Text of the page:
A History Of First Cuts

The market is definitely torn about whether last week the Federal Reserve signaled a pause in their rate-tightening campaign. You know where I stand (they did), so there is little to be gained by my shouting into the wind trying to convince anyone.

Yet one of my more astute readers sent a note to be careful what I wish for. Now, he knows we are a long way from the Fed actually cutting rates. In fact, I suspect we both think the Federal Reserve will raise rates this December. But let’s imagine that I am correct and the next meeting brings about a one-and-done rate rise. What if the Fed’s next move after December is a rate cut? I know that seems preposterous right now, yet there are many signs the American economy is slowing faster than the Federal Reserve forecasts.

Regardless of where one stands in regards to future monetary policy, it’s instructive to examine the stock market’s performance around Fed rate cuts. Whether the next cut is one quarter away, one year, or even one decade (for those hard money advocates who believe we need to really normalize rates…), at some point, the Federal Reserve will once again lower rates. Understanding how the stock market has reacted to this development in the past is a good arrow to have in your quiver.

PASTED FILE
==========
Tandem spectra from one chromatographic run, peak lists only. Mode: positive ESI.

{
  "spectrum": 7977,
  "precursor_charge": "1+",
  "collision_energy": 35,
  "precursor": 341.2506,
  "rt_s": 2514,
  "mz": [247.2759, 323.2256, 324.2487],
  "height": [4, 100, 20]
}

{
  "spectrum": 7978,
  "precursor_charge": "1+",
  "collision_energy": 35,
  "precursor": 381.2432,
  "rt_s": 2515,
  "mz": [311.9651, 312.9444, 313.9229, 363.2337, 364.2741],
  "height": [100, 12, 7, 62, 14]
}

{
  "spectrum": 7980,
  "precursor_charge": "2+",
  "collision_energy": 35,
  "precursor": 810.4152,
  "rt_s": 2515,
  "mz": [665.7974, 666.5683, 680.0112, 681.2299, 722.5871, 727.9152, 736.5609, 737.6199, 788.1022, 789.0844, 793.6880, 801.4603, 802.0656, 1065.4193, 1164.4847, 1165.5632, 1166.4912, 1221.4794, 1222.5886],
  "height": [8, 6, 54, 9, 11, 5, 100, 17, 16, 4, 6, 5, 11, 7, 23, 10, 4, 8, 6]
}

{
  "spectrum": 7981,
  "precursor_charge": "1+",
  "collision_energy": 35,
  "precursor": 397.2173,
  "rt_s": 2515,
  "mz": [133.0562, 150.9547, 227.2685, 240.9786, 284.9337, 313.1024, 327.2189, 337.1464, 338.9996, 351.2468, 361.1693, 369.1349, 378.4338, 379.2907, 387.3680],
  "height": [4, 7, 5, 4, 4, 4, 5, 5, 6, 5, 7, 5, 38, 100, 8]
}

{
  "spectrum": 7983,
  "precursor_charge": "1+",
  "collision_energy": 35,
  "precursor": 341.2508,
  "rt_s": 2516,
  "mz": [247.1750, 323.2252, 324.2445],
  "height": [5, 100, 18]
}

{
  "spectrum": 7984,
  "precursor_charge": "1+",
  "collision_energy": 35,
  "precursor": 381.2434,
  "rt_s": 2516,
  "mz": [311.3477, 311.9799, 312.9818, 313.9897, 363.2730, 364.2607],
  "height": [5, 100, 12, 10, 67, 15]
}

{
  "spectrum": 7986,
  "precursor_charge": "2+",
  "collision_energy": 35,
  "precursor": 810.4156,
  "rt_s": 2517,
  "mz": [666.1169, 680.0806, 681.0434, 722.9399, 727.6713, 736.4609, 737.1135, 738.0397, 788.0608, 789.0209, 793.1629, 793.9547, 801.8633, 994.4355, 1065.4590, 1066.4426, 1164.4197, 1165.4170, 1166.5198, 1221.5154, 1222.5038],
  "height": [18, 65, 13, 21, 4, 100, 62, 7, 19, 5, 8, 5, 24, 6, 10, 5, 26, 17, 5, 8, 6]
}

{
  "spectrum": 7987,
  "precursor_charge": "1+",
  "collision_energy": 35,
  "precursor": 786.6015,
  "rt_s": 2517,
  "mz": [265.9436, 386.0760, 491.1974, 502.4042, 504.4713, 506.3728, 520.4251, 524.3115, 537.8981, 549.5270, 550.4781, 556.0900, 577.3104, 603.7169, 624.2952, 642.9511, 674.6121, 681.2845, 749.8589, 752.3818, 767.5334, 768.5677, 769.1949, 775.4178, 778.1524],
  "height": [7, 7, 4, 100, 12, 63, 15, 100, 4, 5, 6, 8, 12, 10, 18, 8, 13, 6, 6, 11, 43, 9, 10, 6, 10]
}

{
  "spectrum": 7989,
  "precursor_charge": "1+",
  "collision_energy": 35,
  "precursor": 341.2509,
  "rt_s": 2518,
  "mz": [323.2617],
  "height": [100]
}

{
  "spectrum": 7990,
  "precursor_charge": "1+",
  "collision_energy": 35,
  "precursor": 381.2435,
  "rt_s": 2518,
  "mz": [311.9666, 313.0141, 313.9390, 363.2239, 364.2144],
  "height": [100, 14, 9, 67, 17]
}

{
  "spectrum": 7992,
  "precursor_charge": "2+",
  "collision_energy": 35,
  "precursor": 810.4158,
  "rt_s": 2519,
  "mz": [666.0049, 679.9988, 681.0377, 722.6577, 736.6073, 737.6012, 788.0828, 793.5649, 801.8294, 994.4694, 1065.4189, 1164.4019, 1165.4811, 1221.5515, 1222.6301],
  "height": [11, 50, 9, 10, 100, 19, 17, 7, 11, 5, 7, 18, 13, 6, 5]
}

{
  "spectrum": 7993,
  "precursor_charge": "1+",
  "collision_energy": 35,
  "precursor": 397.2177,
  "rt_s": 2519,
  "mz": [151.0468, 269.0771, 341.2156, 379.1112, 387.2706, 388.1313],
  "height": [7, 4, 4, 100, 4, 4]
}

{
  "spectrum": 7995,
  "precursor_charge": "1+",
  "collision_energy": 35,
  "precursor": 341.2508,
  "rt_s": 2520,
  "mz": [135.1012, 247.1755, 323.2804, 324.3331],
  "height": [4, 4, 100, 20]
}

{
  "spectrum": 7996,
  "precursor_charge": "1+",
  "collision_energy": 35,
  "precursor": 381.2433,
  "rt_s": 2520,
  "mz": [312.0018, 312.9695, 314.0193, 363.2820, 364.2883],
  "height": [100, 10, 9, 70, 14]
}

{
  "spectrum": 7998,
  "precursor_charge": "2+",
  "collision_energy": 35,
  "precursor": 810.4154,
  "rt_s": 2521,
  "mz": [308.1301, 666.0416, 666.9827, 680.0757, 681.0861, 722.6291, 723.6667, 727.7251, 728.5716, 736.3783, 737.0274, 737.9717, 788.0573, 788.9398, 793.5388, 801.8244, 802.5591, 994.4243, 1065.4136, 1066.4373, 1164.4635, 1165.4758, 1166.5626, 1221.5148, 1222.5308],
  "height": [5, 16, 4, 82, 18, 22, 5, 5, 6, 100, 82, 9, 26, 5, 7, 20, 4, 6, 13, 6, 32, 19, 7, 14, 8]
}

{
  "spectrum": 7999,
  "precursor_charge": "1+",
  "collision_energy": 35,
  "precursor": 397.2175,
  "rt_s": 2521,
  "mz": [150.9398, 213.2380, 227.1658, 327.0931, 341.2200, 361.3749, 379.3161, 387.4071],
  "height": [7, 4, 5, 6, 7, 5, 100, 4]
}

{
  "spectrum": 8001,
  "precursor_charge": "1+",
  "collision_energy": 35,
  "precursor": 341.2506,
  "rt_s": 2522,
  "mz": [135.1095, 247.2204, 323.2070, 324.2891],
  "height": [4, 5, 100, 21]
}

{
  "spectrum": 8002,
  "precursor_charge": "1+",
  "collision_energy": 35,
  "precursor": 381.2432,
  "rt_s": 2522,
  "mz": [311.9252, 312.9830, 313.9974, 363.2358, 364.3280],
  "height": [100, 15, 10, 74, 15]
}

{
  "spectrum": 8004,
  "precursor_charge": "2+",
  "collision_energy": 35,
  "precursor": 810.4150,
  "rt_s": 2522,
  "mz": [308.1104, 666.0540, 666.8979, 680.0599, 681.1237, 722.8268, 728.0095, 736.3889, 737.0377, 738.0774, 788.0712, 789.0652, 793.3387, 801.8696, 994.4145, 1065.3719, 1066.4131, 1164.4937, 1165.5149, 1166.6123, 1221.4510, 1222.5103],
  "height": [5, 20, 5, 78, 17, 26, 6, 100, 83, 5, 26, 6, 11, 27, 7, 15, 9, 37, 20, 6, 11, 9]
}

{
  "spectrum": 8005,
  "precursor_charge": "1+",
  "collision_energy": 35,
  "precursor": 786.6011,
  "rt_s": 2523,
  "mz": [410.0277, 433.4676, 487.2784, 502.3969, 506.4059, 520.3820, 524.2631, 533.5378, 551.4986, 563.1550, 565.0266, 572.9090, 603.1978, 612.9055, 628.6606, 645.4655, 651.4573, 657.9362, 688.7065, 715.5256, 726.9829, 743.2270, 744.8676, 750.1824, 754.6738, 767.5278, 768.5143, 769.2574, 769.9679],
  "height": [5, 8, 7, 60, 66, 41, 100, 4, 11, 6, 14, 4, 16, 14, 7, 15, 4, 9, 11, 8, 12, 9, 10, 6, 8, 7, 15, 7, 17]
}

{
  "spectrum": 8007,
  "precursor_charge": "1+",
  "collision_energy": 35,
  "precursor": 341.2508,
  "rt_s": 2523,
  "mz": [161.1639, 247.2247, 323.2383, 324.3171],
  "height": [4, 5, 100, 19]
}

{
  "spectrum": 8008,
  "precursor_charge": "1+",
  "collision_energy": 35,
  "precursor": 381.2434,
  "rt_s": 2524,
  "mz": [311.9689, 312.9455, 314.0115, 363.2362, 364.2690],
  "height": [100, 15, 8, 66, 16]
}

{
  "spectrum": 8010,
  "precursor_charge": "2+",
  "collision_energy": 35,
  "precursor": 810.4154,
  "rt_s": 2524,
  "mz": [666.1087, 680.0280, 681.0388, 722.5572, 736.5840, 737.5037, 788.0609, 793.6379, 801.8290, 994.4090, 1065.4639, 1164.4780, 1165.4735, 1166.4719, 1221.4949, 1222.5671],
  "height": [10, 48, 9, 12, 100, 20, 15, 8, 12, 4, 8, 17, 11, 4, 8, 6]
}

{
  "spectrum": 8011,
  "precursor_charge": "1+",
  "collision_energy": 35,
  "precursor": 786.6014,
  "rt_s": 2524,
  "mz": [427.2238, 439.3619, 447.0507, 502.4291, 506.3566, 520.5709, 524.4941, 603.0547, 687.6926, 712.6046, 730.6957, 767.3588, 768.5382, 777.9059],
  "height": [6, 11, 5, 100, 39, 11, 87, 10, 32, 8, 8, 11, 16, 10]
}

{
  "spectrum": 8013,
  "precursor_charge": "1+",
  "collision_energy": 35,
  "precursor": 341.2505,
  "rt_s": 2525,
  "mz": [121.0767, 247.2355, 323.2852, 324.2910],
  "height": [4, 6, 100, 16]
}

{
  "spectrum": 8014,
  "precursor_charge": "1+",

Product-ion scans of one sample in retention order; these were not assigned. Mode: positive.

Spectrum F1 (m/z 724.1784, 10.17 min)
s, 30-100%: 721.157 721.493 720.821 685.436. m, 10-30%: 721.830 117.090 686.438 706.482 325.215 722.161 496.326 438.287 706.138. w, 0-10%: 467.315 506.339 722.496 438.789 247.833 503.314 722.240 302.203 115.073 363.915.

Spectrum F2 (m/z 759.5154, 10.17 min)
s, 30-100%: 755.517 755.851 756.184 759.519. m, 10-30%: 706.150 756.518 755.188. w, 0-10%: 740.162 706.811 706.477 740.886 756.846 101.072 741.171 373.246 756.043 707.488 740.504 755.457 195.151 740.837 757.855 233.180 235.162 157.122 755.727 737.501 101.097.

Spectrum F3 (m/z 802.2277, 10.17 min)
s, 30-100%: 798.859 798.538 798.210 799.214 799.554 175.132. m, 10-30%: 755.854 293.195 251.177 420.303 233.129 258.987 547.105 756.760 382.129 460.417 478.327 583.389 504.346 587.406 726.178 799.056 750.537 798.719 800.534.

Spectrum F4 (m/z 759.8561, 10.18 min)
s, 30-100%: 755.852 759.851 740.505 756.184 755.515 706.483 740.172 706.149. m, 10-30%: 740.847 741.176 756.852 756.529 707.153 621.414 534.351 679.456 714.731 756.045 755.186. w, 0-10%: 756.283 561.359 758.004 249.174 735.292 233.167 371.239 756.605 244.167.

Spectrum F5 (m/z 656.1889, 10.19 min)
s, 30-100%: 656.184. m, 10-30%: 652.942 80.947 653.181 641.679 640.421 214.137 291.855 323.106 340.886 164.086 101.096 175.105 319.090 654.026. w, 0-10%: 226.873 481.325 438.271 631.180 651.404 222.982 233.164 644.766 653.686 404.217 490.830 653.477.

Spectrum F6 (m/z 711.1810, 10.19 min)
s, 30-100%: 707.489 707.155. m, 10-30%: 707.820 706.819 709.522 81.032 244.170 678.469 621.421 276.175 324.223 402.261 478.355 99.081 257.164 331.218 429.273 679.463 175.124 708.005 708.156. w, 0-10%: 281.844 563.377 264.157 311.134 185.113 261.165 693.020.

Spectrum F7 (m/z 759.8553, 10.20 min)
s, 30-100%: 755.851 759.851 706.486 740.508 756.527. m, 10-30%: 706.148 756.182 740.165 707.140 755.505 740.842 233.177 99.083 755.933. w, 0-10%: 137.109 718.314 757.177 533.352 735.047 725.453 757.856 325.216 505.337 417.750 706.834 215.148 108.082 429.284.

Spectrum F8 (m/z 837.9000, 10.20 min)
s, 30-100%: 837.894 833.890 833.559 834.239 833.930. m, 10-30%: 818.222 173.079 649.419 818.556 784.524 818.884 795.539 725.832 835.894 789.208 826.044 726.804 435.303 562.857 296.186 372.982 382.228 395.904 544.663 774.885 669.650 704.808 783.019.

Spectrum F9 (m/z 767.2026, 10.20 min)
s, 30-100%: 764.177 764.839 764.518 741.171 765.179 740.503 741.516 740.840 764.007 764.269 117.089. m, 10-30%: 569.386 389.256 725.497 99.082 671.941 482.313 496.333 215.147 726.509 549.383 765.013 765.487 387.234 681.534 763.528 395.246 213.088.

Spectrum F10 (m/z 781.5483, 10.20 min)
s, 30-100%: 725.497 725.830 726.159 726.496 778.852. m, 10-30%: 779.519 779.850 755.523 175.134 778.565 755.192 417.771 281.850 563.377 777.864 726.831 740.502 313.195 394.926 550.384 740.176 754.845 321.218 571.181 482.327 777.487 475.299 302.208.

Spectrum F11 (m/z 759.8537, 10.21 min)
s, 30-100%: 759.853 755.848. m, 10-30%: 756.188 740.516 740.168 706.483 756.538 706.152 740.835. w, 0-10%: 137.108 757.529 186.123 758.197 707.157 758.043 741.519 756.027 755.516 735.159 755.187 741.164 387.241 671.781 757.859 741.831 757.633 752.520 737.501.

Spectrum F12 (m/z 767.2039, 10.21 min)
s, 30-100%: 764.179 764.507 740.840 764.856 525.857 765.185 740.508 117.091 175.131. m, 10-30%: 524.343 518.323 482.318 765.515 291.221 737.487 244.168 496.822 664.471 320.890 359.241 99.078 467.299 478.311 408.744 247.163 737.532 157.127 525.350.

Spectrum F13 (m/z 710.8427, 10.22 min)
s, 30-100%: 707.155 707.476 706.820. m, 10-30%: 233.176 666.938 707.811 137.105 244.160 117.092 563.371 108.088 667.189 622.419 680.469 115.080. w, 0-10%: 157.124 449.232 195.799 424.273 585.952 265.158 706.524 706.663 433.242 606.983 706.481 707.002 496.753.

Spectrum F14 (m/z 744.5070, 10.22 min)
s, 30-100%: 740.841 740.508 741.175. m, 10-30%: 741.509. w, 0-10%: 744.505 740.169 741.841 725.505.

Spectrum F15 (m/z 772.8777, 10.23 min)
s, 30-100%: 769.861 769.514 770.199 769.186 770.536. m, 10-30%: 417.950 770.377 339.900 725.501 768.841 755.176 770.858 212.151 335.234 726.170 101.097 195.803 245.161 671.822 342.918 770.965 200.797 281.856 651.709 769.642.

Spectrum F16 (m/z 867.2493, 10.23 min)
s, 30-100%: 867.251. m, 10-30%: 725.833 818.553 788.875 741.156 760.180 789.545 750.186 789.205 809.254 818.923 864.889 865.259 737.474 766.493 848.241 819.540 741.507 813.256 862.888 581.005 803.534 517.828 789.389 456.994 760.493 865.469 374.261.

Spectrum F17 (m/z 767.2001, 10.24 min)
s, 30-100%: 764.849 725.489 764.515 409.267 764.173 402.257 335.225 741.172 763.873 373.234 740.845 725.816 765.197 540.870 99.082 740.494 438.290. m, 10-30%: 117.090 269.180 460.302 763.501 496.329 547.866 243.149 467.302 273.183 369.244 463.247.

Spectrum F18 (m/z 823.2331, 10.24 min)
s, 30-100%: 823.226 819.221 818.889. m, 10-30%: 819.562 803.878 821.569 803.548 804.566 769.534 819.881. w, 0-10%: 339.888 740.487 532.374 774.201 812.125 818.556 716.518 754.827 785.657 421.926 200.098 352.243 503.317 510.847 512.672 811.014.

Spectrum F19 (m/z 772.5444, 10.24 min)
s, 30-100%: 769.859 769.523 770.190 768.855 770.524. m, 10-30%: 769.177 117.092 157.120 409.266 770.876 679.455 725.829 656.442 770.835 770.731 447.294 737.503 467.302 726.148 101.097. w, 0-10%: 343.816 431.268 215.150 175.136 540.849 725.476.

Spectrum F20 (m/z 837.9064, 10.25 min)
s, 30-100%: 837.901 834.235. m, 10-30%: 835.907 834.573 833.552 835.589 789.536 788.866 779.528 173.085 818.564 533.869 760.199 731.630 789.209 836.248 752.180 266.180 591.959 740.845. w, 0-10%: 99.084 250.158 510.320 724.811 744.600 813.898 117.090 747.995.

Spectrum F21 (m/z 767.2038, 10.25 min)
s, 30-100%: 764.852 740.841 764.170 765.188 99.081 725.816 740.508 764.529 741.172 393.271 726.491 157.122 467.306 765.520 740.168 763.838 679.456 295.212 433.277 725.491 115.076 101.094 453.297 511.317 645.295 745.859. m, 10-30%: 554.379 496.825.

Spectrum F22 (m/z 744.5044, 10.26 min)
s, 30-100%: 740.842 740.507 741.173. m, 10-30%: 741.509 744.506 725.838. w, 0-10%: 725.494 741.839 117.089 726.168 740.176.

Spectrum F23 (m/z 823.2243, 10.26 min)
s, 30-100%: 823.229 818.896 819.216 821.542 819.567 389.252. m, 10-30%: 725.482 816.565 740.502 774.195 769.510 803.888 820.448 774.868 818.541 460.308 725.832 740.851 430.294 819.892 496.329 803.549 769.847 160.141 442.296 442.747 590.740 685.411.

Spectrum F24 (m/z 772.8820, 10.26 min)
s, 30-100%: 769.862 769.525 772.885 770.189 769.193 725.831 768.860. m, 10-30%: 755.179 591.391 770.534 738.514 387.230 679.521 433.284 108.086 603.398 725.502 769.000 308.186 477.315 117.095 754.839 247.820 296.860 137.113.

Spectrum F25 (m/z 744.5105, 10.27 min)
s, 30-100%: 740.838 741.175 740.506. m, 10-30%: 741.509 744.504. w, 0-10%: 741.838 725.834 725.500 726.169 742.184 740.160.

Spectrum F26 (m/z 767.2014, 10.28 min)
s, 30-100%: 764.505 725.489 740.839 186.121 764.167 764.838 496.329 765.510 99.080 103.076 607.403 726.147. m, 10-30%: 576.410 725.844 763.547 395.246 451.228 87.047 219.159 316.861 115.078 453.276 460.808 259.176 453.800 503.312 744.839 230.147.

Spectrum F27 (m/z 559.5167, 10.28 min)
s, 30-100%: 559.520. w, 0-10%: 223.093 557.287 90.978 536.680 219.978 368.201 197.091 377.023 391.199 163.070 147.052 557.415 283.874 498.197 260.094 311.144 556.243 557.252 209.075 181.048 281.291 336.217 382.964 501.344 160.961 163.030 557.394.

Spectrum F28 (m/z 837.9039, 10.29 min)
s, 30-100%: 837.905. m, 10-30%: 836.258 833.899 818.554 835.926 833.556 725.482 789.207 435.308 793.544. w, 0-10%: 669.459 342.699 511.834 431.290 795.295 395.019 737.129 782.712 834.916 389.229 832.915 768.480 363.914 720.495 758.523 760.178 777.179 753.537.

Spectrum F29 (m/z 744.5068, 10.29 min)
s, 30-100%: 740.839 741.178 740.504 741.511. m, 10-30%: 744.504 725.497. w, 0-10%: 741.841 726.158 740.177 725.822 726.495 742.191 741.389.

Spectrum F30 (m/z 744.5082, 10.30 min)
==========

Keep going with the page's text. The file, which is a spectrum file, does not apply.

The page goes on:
So here’s the deal. The answer is… it’s complicated.

The past two Federal Reserve rate cut cycles have indeed seen the stock market fall extensively during the Fed’s easing of monetary policy.

Let’s go through them one by one to get a feel of what they looked like, starting with the most recent Fed cutting cycle:

Did the Fed’s easing come charging to the rescue and save stocks?

Unfortunately not.

The stock market was about to pick its head up off the mat during the first month after the cut, but then it melted for the next year – irrespective of how aggressively the Federal Reserve cut rates.

Well, that’s pretty depressing. But that was the Great Financial Crisis. It was a unique period. What about the previous Fed rate cutting period? How did the Fed handle the bursting of the DotCom bubble?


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